Unless you're interested in scrapbooking or crochet, you've probably never shopped at Michaels Stores, the big-box retailer of arts and crafts. But if you're interested in retail stocks, check it out.
You'll probably find the stores crowded this weekend, as shoppers pick up material for Easter baskets and bonnets. (Yes, people still make those. People who keep Michaels in business.)
Reports surfaced earlier this week that Blackstone Group and Bain Capital, the private equity investors who took the company private in 2006, had hired JPMorgan Chase and Goldman Sachs to file a stock offering in April. Michael's owners haven't filed an offering document, or even announced the IPO officially, but they recently closed the books on the latest fiscal year, which gives us a chance to peek under the hood.
The company's 10-K for the fiscal year ended Jan. 28 shows it's turned profitable since going private and it's been growing modestly, adding only an average of about 20 stores a year, to reach 1,064 at the end of fiscal year 2011. But the latest report says the company plans to pick up the pace, to open 45 to 50 this fiscal year, and believes it can handle up to 1,600 locations in the U.S. and Canada.
Michaels does have one weakness: a load of debt. According to the filing, the company had $3.49 billion in debt at the end of January. Let's assume the IPO will put a dent in that.
Michaels is also working out the aftereffects of a massive data breach that exposed customers' credit card information. The filing says the Secret Service found 90% of its terminals had been tampered with. That's sparked seven class action lawsuits at last count. It's safe to assume this will be settled quietly once all the suits are lumped together, as it often happens with consumer class action suits.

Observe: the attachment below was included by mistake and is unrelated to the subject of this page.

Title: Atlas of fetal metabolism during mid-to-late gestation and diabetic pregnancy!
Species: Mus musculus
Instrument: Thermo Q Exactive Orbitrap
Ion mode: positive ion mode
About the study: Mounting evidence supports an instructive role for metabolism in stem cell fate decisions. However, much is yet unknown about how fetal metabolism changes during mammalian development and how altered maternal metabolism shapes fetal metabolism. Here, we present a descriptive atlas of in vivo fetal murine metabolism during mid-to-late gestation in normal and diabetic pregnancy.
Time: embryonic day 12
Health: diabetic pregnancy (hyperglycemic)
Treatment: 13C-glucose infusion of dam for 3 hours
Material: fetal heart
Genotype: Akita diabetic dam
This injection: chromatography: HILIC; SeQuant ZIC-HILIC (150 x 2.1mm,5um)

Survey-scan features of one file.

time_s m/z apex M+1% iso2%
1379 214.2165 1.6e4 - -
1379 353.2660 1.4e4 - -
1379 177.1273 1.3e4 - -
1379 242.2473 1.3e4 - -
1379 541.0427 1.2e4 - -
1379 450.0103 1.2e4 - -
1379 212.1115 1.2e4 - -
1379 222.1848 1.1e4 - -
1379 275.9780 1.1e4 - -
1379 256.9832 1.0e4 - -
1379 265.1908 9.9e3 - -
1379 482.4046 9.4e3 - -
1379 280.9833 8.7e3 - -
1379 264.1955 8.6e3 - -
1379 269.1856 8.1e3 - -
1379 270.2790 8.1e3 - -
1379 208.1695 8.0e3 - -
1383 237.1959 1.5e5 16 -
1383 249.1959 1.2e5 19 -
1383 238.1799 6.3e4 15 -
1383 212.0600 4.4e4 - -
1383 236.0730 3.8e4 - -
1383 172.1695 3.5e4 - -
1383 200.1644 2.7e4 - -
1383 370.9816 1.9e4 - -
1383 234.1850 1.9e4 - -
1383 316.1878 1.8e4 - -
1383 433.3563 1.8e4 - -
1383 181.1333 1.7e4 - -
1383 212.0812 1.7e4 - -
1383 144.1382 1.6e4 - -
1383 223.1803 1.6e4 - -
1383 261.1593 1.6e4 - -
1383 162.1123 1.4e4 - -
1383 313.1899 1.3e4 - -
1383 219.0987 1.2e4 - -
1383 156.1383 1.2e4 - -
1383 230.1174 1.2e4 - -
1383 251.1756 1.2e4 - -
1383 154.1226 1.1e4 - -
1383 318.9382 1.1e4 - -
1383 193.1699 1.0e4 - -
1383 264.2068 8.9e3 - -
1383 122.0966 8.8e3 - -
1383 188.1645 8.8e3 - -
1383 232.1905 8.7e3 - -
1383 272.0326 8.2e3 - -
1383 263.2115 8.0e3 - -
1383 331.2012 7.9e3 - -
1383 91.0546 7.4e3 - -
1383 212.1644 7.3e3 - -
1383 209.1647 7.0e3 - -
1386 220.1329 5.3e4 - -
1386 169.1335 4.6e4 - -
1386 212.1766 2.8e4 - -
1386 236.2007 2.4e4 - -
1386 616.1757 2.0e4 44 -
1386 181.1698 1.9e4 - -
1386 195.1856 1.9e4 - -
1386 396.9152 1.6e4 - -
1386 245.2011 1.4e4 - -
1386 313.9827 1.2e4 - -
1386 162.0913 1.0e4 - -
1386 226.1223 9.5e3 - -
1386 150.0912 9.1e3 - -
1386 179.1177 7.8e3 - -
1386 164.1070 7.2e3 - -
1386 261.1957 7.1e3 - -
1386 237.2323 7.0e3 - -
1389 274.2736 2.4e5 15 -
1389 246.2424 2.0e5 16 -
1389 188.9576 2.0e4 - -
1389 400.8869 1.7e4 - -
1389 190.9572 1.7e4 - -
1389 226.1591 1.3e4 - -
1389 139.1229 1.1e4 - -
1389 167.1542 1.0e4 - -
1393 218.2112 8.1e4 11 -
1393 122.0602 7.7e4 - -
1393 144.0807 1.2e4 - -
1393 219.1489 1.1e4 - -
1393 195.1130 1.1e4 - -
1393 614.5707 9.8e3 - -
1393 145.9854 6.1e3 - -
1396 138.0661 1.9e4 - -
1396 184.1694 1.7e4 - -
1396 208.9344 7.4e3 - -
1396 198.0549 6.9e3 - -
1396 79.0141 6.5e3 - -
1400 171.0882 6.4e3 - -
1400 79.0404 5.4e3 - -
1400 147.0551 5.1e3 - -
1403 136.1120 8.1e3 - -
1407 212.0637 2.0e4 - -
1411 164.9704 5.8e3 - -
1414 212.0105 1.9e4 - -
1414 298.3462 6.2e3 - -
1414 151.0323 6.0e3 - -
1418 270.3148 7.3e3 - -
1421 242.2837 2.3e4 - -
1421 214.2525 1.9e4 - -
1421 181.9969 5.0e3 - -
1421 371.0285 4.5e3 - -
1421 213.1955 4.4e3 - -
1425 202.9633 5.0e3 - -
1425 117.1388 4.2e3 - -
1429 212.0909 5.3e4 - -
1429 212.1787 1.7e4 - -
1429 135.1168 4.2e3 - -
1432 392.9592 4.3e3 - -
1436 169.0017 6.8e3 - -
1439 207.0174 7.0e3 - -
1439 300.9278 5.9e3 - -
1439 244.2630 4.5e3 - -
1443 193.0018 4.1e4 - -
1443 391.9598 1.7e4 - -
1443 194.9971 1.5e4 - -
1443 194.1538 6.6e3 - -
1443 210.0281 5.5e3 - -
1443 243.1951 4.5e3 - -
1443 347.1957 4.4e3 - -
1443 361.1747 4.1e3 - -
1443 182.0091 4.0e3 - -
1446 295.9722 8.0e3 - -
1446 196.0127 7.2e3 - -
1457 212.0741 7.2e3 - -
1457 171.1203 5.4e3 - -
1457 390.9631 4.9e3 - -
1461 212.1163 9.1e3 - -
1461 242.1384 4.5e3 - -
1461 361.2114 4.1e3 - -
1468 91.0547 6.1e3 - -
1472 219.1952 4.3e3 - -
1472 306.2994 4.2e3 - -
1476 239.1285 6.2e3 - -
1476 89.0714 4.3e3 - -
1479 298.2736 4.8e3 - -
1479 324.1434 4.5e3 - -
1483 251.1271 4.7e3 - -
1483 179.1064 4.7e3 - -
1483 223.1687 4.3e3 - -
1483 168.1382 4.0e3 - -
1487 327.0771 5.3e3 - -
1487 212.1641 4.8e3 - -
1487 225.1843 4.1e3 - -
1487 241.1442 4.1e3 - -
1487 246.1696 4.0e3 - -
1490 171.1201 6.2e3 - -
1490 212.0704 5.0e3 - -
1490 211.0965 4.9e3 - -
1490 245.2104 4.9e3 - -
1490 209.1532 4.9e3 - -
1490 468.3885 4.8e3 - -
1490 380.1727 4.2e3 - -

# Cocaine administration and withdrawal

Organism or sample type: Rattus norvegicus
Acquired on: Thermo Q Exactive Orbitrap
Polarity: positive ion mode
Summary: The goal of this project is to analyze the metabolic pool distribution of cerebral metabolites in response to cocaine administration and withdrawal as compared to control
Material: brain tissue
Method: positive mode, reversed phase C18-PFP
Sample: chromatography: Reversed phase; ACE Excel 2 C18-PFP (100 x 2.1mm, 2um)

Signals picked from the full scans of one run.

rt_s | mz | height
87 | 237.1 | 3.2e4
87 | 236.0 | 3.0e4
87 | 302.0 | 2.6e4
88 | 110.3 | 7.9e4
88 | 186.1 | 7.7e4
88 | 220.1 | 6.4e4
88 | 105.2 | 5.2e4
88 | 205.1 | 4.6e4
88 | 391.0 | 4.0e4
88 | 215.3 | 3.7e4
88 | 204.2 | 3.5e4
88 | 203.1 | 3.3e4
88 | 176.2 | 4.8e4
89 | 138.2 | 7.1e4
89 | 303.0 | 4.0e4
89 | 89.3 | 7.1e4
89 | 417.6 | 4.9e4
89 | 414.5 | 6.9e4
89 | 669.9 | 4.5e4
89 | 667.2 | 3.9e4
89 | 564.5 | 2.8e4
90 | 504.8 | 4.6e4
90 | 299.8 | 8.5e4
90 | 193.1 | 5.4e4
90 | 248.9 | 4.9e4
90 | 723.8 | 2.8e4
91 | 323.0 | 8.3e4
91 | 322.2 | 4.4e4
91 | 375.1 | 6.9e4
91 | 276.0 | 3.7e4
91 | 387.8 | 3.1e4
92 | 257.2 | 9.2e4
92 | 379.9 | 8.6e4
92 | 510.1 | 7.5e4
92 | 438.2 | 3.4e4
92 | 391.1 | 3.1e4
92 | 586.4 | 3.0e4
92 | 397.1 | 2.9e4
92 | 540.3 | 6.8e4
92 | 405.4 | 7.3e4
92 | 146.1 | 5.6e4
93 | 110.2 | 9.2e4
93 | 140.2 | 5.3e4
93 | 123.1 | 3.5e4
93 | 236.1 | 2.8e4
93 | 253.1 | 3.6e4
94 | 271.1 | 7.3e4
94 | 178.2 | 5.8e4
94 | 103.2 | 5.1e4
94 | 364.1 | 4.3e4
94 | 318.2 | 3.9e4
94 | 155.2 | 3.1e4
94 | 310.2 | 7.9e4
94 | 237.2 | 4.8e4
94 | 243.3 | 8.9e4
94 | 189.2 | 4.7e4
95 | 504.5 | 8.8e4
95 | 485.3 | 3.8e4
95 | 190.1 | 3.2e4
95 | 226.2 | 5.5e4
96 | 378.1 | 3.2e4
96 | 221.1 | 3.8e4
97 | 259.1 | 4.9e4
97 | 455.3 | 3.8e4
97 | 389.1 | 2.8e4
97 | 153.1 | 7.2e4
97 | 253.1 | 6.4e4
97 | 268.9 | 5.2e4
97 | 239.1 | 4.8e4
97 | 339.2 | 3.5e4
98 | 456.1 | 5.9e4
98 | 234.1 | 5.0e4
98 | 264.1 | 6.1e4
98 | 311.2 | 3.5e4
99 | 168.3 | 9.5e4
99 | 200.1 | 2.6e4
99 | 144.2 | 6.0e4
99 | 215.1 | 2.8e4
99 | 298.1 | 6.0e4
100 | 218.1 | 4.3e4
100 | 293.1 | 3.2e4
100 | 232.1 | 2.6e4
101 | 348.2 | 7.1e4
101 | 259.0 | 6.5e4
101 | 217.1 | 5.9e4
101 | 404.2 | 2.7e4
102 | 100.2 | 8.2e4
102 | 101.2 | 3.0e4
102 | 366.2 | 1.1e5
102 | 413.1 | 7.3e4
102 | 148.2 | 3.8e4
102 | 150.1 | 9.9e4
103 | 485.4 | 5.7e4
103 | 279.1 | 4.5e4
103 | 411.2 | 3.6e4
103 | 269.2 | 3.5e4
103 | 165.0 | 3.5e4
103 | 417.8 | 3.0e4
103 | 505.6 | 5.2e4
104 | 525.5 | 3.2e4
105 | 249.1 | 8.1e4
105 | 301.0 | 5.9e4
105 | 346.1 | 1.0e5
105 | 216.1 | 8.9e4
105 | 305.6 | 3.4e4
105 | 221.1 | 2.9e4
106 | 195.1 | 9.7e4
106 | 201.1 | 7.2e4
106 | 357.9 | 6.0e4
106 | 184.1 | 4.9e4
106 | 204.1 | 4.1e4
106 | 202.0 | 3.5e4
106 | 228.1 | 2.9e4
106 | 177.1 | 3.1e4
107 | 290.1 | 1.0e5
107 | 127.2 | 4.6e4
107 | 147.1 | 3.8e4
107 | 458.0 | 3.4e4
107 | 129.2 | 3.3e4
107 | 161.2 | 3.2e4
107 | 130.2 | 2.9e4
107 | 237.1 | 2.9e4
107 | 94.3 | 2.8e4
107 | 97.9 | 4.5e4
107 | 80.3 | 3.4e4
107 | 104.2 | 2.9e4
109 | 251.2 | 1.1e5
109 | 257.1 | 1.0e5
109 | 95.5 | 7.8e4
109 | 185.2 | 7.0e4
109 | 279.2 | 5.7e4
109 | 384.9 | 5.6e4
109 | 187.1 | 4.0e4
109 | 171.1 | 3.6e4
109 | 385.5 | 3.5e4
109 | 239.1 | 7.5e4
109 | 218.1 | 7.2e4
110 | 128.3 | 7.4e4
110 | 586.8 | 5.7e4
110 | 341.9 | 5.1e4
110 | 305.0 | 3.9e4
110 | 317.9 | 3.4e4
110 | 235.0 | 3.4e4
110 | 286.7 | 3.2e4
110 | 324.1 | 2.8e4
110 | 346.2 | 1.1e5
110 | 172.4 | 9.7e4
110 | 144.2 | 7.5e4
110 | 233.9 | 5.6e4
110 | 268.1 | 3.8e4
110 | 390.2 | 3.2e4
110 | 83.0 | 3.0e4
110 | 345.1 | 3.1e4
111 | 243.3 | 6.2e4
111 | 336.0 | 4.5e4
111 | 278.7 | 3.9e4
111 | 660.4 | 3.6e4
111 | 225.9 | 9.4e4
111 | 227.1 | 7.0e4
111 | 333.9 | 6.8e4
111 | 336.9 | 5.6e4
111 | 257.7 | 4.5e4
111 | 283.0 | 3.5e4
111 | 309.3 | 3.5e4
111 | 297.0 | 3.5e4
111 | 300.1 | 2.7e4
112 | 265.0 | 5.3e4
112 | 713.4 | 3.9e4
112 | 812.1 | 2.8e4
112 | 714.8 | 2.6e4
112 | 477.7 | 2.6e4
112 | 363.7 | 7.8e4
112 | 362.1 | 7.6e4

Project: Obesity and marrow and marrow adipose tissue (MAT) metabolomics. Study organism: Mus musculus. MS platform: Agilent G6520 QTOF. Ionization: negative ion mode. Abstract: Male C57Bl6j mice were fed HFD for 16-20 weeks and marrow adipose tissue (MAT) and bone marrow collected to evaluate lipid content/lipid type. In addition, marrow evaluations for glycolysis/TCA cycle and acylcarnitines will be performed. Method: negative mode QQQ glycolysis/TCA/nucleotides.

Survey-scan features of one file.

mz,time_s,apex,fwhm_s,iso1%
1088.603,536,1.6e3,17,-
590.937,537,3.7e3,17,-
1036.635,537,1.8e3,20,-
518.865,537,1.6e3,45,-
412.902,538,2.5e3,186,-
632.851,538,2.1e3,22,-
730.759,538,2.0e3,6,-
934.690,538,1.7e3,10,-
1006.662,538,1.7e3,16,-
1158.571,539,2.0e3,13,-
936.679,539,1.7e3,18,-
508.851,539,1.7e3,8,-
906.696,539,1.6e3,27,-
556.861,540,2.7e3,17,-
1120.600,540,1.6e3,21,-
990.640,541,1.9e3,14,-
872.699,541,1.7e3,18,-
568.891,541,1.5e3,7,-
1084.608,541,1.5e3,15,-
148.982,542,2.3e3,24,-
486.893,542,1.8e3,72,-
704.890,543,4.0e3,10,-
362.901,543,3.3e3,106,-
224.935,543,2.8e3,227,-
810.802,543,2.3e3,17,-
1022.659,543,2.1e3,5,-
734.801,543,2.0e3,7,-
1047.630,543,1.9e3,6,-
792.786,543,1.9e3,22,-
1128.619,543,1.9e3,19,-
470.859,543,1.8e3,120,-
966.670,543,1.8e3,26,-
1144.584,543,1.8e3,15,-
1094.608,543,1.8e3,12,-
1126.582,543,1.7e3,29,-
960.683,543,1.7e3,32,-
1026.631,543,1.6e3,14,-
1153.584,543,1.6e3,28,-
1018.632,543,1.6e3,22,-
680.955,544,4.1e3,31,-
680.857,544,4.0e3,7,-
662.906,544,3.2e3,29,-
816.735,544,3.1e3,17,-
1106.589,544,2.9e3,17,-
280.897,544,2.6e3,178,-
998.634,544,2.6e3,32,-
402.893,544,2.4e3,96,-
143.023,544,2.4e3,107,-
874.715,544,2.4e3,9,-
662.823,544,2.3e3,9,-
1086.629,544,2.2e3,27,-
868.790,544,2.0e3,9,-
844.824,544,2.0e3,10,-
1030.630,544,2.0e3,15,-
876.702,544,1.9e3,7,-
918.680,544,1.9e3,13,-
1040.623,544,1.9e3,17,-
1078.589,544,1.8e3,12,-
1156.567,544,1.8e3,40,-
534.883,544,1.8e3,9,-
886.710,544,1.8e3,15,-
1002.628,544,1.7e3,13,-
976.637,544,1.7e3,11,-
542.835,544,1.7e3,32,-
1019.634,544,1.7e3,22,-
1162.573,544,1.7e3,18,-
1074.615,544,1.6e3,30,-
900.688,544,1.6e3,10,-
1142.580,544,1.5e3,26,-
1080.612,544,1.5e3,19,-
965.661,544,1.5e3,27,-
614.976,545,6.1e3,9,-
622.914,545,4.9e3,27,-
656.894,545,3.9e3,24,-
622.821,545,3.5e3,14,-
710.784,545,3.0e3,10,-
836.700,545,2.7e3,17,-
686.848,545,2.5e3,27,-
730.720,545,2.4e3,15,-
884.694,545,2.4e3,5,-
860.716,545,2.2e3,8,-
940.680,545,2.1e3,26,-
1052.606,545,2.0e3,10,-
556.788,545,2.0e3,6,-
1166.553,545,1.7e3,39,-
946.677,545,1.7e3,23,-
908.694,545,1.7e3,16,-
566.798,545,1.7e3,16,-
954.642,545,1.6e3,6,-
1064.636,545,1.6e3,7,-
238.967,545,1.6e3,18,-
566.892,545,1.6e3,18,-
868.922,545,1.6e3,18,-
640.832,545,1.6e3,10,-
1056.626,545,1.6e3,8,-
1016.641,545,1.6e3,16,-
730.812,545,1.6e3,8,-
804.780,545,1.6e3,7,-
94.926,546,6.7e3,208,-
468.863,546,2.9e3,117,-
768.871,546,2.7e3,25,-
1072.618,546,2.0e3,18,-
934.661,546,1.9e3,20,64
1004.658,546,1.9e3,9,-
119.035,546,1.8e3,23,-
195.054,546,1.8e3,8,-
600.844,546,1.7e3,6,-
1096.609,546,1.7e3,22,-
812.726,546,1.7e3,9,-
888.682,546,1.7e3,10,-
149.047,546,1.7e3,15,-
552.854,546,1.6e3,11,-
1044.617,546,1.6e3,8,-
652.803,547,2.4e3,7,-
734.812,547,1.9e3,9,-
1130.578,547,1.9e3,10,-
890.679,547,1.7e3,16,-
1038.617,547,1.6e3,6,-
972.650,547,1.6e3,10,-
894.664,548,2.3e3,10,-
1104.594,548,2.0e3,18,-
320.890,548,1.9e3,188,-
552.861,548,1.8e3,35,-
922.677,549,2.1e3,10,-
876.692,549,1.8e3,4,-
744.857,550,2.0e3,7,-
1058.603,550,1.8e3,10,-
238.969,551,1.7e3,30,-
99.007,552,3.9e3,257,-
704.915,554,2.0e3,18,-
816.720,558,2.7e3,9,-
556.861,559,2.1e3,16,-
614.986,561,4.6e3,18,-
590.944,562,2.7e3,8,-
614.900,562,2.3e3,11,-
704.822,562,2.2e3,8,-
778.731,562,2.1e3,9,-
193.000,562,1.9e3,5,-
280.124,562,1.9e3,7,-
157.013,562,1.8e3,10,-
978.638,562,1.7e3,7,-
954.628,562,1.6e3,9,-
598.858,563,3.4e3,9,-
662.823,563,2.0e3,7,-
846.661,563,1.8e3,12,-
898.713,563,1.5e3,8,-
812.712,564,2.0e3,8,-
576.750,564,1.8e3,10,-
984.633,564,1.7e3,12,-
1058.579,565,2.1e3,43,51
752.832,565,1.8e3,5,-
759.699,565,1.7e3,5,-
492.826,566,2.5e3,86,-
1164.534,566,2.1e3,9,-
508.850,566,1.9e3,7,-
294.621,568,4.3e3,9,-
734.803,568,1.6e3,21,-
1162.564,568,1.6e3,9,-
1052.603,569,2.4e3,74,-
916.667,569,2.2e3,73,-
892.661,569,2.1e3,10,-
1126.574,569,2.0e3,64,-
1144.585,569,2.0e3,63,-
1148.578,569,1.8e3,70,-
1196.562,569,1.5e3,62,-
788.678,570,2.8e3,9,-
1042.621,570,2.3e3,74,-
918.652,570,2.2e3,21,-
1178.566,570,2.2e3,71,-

Now the good news: Michaels has gone from a loss of $29 million in 2007 to net income of $176 million in fiscal year 2011, up 72% from the year before. According to the 10-K, cash is up, inventories are lower and stable, and comparable sales (for stores open at least a year) rose 3.2%, better than the 2.5% growth in 2010. Sales per square foot went up 2.4% to $213 in 2011, and private-brand items are now 50% of sales, up from 36% in 2010, which is good news for sales margins.
So with all the profit-and-loss numbers stuff out of the way, should you invest in Michaels? With the IPO not official yet, there's no news on the size or pricing of the offering, so it's hard to even scratch something on the back of an envelope. But the company's executive bonus plan set a fair market value of $24.09 per share on the last day of fiscal year 2011. Using that as a guide, and 118.27 million shares outstanding mentioned in the balance sheet on the latest 10-K, earnings per share would come in at $1.49 and the P/E ratio on 2011's $176 million net income would work out to 16.2 -- a healthy valuation, but average for the retail sector.
And the macro trends are turning in Michaels' favor. The improving economy is leaving room for households to spend on discretionary items. The latest U.S. Commerce Department sales numbers show Americans have spent 6.4% more so far this year in hobby and sporting goods stores than the same time last year.
Also, Michaels' filing noted that nearly half its sales come from children's and crafts items, not home-related or decorative items, so the continued weakness in the housing market isn't as direct an issue here as it is with other home-and-hearth retailers like Bed Bath & Beyond
Industry observers think Michaels could be the thin edge of the wedge for retail IPOs, which had been in a holding pattern lately, with Toys R Us still toying with going public again two years after its private-equity owners made their first moves. The only recent retail IPOs of note have been relatively small, on the order of Teavana
So keep an ear to the ground for a Michaels' announcement, and check out the pricing on the IPO. If the valuation comes in around $25, and the company sticks to its knitting, it could be a winner.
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